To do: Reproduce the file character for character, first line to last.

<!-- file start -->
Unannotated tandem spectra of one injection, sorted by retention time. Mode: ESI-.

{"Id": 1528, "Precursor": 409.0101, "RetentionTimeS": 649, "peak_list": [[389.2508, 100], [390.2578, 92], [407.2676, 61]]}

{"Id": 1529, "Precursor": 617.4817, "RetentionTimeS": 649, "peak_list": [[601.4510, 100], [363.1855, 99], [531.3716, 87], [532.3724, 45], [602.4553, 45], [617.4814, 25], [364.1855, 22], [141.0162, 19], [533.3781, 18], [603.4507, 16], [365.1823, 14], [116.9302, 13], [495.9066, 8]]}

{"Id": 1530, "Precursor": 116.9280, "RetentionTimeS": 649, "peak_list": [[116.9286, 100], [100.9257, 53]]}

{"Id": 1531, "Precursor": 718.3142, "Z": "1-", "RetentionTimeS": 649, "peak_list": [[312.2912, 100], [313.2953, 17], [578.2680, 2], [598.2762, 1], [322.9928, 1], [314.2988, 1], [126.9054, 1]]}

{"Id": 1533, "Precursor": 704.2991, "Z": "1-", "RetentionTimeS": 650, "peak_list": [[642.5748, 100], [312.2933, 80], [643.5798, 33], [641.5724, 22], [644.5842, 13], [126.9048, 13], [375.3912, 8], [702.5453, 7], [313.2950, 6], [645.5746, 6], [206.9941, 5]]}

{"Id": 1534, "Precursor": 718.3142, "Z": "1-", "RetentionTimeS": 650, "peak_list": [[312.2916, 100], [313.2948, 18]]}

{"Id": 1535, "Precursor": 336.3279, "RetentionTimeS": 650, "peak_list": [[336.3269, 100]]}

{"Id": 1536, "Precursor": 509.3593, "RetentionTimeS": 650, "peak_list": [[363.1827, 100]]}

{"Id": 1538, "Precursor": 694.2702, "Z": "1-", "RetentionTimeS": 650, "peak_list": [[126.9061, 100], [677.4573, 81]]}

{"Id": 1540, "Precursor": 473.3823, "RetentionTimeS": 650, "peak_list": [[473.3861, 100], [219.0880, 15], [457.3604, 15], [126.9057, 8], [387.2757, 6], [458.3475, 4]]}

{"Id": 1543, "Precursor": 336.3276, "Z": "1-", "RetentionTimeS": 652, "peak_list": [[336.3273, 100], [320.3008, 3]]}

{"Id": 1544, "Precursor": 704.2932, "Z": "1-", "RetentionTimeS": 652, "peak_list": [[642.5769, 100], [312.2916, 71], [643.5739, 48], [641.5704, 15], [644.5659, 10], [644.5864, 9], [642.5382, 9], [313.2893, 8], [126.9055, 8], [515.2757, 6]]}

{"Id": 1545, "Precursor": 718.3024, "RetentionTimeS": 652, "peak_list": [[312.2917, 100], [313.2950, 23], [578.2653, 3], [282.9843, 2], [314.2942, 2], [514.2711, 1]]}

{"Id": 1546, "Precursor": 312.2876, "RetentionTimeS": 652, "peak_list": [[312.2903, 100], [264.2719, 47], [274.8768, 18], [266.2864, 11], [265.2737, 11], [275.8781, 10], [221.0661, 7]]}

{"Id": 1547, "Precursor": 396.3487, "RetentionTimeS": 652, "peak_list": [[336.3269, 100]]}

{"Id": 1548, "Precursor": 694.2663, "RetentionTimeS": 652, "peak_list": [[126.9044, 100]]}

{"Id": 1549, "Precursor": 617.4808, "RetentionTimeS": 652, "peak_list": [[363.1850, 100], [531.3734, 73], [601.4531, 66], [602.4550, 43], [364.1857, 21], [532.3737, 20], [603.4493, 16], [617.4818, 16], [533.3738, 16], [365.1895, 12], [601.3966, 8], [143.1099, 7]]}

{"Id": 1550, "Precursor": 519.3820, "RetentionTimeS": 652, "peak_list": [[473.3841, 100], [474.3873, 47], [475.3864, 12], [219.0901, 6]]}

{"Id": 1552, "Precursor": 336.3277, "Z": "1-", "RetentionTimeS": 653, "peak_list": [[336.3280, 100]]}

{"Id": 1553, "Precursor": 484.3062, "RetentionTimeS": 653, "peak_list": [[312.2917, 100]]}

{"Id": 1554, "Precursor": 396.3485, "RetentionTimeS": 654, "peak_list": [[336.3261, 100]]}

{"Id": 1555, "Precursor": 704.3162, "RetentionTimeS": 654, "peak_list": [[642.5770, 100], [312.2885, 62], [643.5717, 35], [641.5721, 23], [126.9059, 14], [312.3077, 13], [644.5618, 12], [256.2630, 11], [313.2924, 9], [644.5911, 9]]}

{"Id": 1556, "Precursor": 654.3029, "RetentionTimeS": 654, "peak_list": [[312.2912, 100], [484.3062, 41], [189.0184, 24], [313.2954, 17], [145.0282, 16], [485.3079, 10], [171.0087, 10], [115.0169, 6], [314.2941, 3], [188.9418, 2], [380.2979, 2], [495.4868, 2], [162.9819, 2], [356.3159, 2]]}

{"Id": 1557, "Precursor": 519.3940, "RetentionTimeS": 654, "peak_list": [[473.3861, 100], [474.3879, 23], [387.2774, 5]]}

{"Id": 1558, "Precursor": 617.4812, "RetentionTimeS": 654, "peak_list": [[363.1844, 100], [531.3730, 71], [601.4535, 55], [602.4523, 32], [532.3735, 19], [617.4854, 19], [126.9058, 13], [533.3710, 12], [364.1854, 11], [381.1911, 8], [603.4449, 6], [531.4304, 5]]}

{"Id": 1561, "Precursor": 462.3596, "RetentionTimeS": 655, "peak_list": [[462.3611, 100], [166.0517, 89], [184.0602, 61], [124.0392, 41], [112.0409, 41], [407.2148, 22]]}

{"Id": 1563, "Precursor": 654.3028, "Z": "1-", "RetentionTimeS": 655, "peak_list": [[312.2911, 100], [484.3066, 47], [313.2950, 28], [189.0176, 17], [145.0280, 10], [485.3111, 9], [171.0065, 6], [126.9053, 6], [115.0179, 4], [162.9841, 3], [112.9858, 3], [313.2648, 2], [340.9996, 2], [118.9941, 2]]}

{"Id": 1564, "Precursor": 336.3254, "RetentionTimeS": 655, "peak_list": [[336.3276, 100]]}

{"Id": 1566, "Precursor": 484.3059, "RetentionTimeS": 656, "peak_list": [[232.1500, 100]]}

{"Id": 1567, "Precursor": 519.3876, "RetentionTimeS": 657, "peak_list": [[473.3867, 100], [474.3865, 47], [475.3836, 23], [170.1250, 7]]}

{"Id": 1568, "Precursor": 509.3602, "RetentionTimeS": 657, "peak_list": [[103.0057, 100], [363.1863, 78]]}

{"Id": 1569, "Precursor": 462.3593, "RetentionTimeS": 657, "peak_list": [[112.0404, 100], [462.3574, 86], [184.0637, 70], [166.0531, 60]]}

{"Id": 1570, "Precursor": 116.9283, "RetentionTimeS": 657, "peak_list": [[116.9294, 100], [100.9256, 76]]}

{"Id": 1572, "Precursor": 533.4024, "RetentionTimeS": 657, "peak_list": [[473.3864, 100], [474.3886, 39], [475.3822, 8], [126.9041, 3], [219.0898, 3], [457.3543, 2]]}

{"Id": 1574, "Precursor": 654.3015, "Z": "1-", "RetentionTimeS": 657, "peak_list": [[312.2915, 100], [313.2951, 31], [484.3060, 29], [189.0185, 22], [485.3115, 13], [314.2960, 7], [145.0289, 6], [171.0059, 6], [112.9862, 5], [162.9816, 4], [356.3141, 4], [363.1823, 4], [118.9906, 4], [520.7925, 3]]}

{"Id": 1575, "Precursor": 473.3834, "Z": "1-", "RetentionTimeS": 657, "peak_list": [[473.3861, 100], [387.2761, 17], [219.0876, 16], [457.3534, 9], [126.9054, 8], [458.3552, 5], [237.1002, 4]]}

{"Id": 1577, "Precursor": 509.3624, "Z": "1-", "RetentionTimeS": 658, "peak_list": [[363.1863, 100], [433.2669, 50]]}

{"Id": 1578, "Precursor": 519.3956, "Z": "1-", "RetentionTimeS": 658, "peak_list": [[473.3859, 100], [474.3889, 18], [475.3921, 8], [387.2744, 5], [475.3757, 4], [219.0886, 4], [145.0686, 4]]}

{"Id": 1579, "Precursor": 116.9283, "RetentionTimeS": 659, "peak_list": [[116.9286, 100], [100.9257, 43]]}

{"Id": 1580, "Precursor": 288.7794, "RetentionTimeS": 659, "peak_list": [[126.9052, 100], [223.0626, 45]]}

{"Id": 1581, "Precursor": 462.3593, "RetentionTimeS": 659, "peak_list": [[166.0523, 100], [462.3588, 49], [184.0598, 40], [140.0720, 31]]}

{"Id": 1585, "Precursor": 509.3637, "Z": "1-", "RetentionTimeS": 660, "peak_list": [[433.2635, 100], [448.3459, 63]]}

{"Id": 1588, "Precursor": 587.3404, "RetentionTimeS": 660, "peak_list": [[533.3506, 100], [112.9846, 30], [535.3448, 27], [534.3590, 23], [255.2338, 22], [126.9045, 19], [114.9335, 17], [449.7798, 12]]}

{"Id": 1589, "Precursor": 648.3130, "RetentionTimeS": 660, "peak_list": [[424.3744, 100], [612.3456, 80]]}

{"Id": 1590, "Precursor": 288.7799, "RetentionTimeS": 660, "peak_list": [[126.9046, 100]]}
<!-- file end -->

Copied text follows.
Unannotated tandem spectra of one injection, sorted by retention time. Mode: ESI-.

{"Id": 1528, "Precursor": 409.0101, "RetentionTimeS": 649, "peak_list": [[389.2508, 100], [390.2578, 92], [407.2676, 61]]}

{"Id": 1529, "Precursor": 617.4817, "RetentionTimeS": 649, "peak_list": [[601.4510, 100], [363.1855, 99], [531.3716, 87], [532.3724, 45], [602.4553, 45], [617.4814, 25], [364.1855, 22], [141.0162, 19], [533.3781, 18], [603.4507, 16], [365.1823, 14], [116.9302, 13], [495.9066, 8]]}

{"Id": 1530, "Precursor": 116.9280, "RetentionTimeS": 649, "peak_list": [[116.9286, 100], [100.9257, 53]]}

{"Id": 1531, "Precursor": 718.3142, "Z": "1-", "RetentionTimeS": 649, "peak_list": [[312.2912, 100], [313.2953, 17], [578.2680, 2], [598.2762, 1], [322.9928, 1], [314.2988, 1], [126.9054, 1]]}

{"Id": 1533, "Precursor": 704.2991, "Z": "1-", "RetentionTimeS": 650, "peak_list": [[642.5748, 100], [312.2933, 80], [643.5798, 33], [641.5724, 22], [644.5842, 13], [126.9048, 13], [375.3912, 8], [702.5453, 7], [313.2950, 6], [645.5746, 6], [206.9941, 5]]}

{"Id": 1534, "Precursor": 718.3142, "Z": "1-", "RetentionTimeS": 650, "peak_list": [[312.2916, 100], [313.2948, 18]]}

{"Id": 1535, "Precursor": 336.3279, "RetentionTimeS": 650, "peak_list": [[336.3269, 100]]}

{"Id": 1536, "Precursor": 509.3593, "RetentionTimeS": 650, "peak_list": [[363.1827, 100]]}

{"Id": 1538, "Precursor": 694.2702, "Z": "1-", "RetentionTimeS": 650, "peak_list": [[126.9061, 100], [677.4573, 81]]}

{"Id": 1540, "Precursor": 473.3823, "RetentionTimeS": 650, "peak_list": [[473.3861, 100], [219.0880, 15], [457.3604, 15], [126.9057, 8], [387.2757, 6], [458.3475, 4]]}

{"Id": 1543, "Precursor": 336.3276, "Z": "1-", "RetentionTimeS": 652, "peak_list": [[336.3273, 100], [320.3008, 3]]}

{"Id": 1544, "Precursor": 704.2932, "Z": "1-", "RetentionTimeS": 652, "peak_list": [[642.5769, 100], [312.2916, 71], [643.5739, 48], [641.5704, 15], [644.5659, 10], [644.5864, 9], [642.5382, 9], [313.2893, 8], [126.9055, 8], [515.2757, 6]]}

{"Id": 1545, "Precursor": 718.3024, "RetentionTimeS": 652, "peak_list": [[312.2917, 100], [313.2950, 23], [578.2653, 3], [282.9843, 2], [314.2942, 2], [514.2711, 1]]}

{"Id": 1546, "Precursor": 312.2876, "RetentionTimeS": 652, "peak_list": [[312.2903, 100], [264.2719, 47], [274.8768, 18], [266.2864, 11], [265.2737, 11], [275.8781, 10], [221.0661, 7]]}

{"Id": 1547, "Precursor": 396.3487, "RetentionTimeS": 652, "peak_list": [[336.3269, 100]]}

{"Id": 1548, "Precursor": 694.2663, "RetentionTimeS": 652, "peak_list": [[126.9044, 100]]}

{"Id": 1549, "Precursor": 617.4808, "RetentionTimeS": 652, "peak_list": [[363.1850, 100], [531.3734, 73], [601.4531, 66], [602.4550, 43], [364.1857, 21], [532.3737, 20], [603.4493, 16], [617.4818, 16], [533.3738, 16], [365.1895, 12], [601.3966, 8], [143.1099, 7]]}

{"Id": 1550, "Precursor": 519.3820, "RetentionTimeS": 652, "peak_list": [[473.3841, 100], [474.3873, 47], [475.3864, 12], [219.0901, 6]]}

{"Id": 1552, "Precursor": 336.3277, "Z": "1-", "RetentionTimeS": 653, "peak_list": [[336.3280, 100]]}

{"Id": 1553, "Precursor": 484.3062, "RetentionTimeS": 653, "peak_list": [[312.2917, 100]]}

{"Id": 1554, "Precursor": 396.3485, "RetentionTimeS": 654, "peak_list": [[336.3261, 100]]}

{"Id": 1555, "Precursor": 704.3162, "RetentionTimeS": 654, "peak_list": [[642.5770, 100], [312.2885, 62], [643.5717, 35], [641.5721, 23], [126.9059, 14], [312.3077, 13], [644.5618, 12], [256.2630, 11], [313.2924, 9], [644.5911, 9]]}

{"Id": 1556, "Precursor": 654.3029, "RetentionTimeS": 654, "peak_list": [[312.2912, 100], [484.3062, 41], [189.0184, 24], [313.2954, 17], [145.0282, 16], [485.3079, 10], [171.0087, 10], [115.0169, 6], [314.2941, 3], [188.9418, 2], [380.2979, 2], [495.4868, 2], [162.9819, 2], [356.3159, 2]]}

{"Id": 1557, "Precursor": 519.3940, "RetentionTimeS": 654, "peak_list": [[473.3861, 100], [474.3879, 23], [387.2774, 5]]}

{"Id": 1558, "Precursor": 617.4812, "RetentionTimeS": 654, "peak_list": [[363.1844, 100], [531.3730, 71], [601.4535, 55], [602.4523, 32], [532.3735, 19], [617.4854, 19], [126.9058, 13], [533.3710, 12], [364.1854, 11], [381.1911, 8], [603.4449, 6], [531.4304, 5]]}

{"Id": 1561, "Precursor": 462.3596, "RetentionTimeS": 655, "peak_list": [[462.3611, 100], [166.0517, 89], [184.0602, 61], [124.0392, 41], [112.0409, 41], [407.2148, 22]]}

{"Id": 1563, "Precursor": 654.3028, "Z": "1-", "RetentionTimeS": 655, "peak_list": [[312.2911, 100], [484.3066, 47], [313.2950, 28], [189.0176, 17], [145.0280, 10], [485.3111, 9], [171.0065, 6], [126.9053, 6], [115.0179, 4], [162.9841, 3], [112.9858, 3], [313.2648, 2], [340.9996, 2], [118.9941, 2]]}

{"Id": 1564, "Precursor": 336.3254, "RetentionTimeS": 655, "peak_list": [[336.3276, 100]]}

{"Id": 1566, "Precursor": 484.3059, "RetentionTimeS": 656, "peak_list": [[232.1500, 100]]}

{"Id": 1567, "Precursor": 519.3876, "RetentionTimeS": 657, "peak_list": [[473.3867, 100], [474.3865, 47], [475.3836, 23], [170.1250, 7]]}

{"Id": 1568, "Precursor": 509.3602, "RetentionTimeS": 657, "peak_list": [[103.0057, 100], [363.1863, 78]]}

{"Id": 1569, "Precursor": 462.3593, "RetentionTimeS": 657, "peak_list": [[112.0404, 100], [462.3574, 86], [184.0637, 70], [166.0531, 60]]}

{"Id": 1570, "Precursor": 116.9283, "RetentionTimeS": 657, "peak_list": [[116.9294, 100], [100.9256, 76]]}

{"Id": 1572, "Precursor": 533.4024, "RetentionTimeS": 657, "peak_list": [[473.3864, 100], [474.3886, 39], [475.3822, 8], [126.9041, 3], [219.0898, 3], [457.3543, 2]]}

{"Id": 1574, "Precursor": 654.3015, "Z": "1-", "RetentionTimeS": 657, "peak_list": [[312.2915, 100], [313.2951, 31], [484.3060, 29], [189.0185, 22], [485.3115, 13], [314.2960, 7], [145.0289, 6], [171.0059, 6], [112.9862, 5], [162.9816, 4], [356.3141, 4], [363.1823, 4], [118.9906, 4], [520.7925, 3]]}

{"Id": 1575, "Precursor": 473.3834, "Z": "1-", "RetentionTimeS": 657, "peak_list": [[473.3861, 100], [387.2761, 17], [219.0876, 16], [457.3534, 9], [126.9054, 8], [458.3552, 5], [237.1002, 4]]}

{"Id": 1577, "Precursor": 509.3624, "Z": "1-", "RetentionTimeS": 658, "peak_list": [[363.1863, 100], [433.2669, 50]]}

{"Id": 1578, "Precursor": 519.3956, "Z": "1-", "RetentionTimeS": 658, "peak_list": [[473.3859, 100], [474.3889, 18], [475.3921, 8], [387.2744, 5], [475.3757, 4], [219.0886, 4], [145.0686, 4]]}

{"Id": 1579, "Precursor": 116.9283, "RetentionTimeS": 659, "peak_list": [[116.9286, 100], [100.9257, 43]]}

{"Id": 1580, "Precursor": 288.7794, "RetentionTimeS": 659, "peak_list": [[126.9052, 100], [223.0626, 45]]}

{"Id": 1581, "Precursor": 462.3593, "RetentionTimeS": 659, "peak_list": [[166.0523, 100], [462.3588, 49], [184.0598, 40], [140.0720, 31]]}

{"Id": 1585, "Precursor": 509.3637, "Z": "1-", "RetentionTimeS": 660, "peak_list": [[433.2635, 100], [448.3459, 63]]}

{"Id": 1588, "Precursor": 587.3404, "RetentionTimeS": 660, "peak_list": [[533.3506, 100], [112.9846, 30], [535.3448, 27], [534.3590, 23], [255.2338, 22], [126.9045, 19], [114.9335, 17], [449.7798, 12]]}

{"Id": 1589, "Precursor": 648.3130, "RetentionTimeS": 660, "peak_list": [[424.3744, 100], [612.3456, 80]]}

{"Id": 1590, "Precursor": 288.7799, "RetentionTimeS": 660, "peak_list": [[126.9046, 100]]}